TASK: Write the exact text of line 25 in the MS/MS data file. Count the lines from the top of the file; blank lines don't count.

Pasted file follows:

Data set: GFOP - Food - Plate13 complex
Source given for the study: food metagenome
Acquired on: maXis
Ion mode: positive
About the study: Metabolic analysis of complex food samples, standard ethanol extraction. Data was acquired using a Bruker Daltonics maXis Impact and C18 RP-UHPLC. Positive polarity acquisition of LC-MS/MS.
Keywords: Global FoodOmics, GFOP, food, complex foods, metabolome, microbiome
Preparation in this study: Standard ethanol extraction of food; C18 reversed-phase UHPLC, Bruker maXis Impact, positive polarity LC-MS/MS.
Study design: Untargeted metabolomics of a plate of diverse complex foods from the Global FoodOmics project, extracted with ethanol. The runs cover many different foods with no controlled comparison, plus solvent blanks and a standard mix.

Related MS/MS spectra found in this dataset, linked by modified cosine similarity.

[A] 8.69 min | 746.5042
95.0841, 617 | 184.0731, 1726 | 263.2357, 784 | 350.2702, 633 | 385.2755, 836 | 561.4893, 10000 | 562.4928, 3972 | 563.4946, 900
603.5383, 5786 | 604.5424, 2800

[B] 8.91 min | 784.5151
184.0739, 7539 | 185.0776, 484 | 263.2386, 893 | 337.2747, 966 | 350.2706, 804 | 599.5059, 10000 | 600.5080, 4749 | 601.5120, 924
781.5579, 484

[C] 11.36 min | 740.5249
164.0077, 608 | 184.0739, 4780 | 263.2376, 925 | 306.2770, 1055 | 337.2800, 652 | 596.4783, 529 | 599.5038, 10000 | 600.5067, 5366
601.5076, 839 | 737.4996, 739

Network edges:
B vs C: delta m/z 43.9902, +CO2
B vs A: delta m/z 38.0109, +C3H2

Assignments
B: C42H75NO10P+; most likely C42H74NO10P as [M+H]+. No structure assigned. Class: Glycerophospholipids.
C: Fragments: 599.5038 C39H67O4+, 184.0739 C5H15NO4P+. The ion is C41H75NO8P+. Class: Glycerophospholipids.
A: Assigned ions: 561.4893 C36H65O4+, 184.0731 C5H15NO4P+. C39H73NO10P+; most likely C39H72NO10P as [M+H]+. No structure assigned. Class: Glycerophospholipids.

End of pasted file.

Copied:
A: Assigned ions: 561.4893 C36H65O4+, 184.0731 C5H15NO4P+. C39H73NO10P+; most likely C39H72NO10P as [M+H]+. No structure assigned. Class: Glycerophospholipids.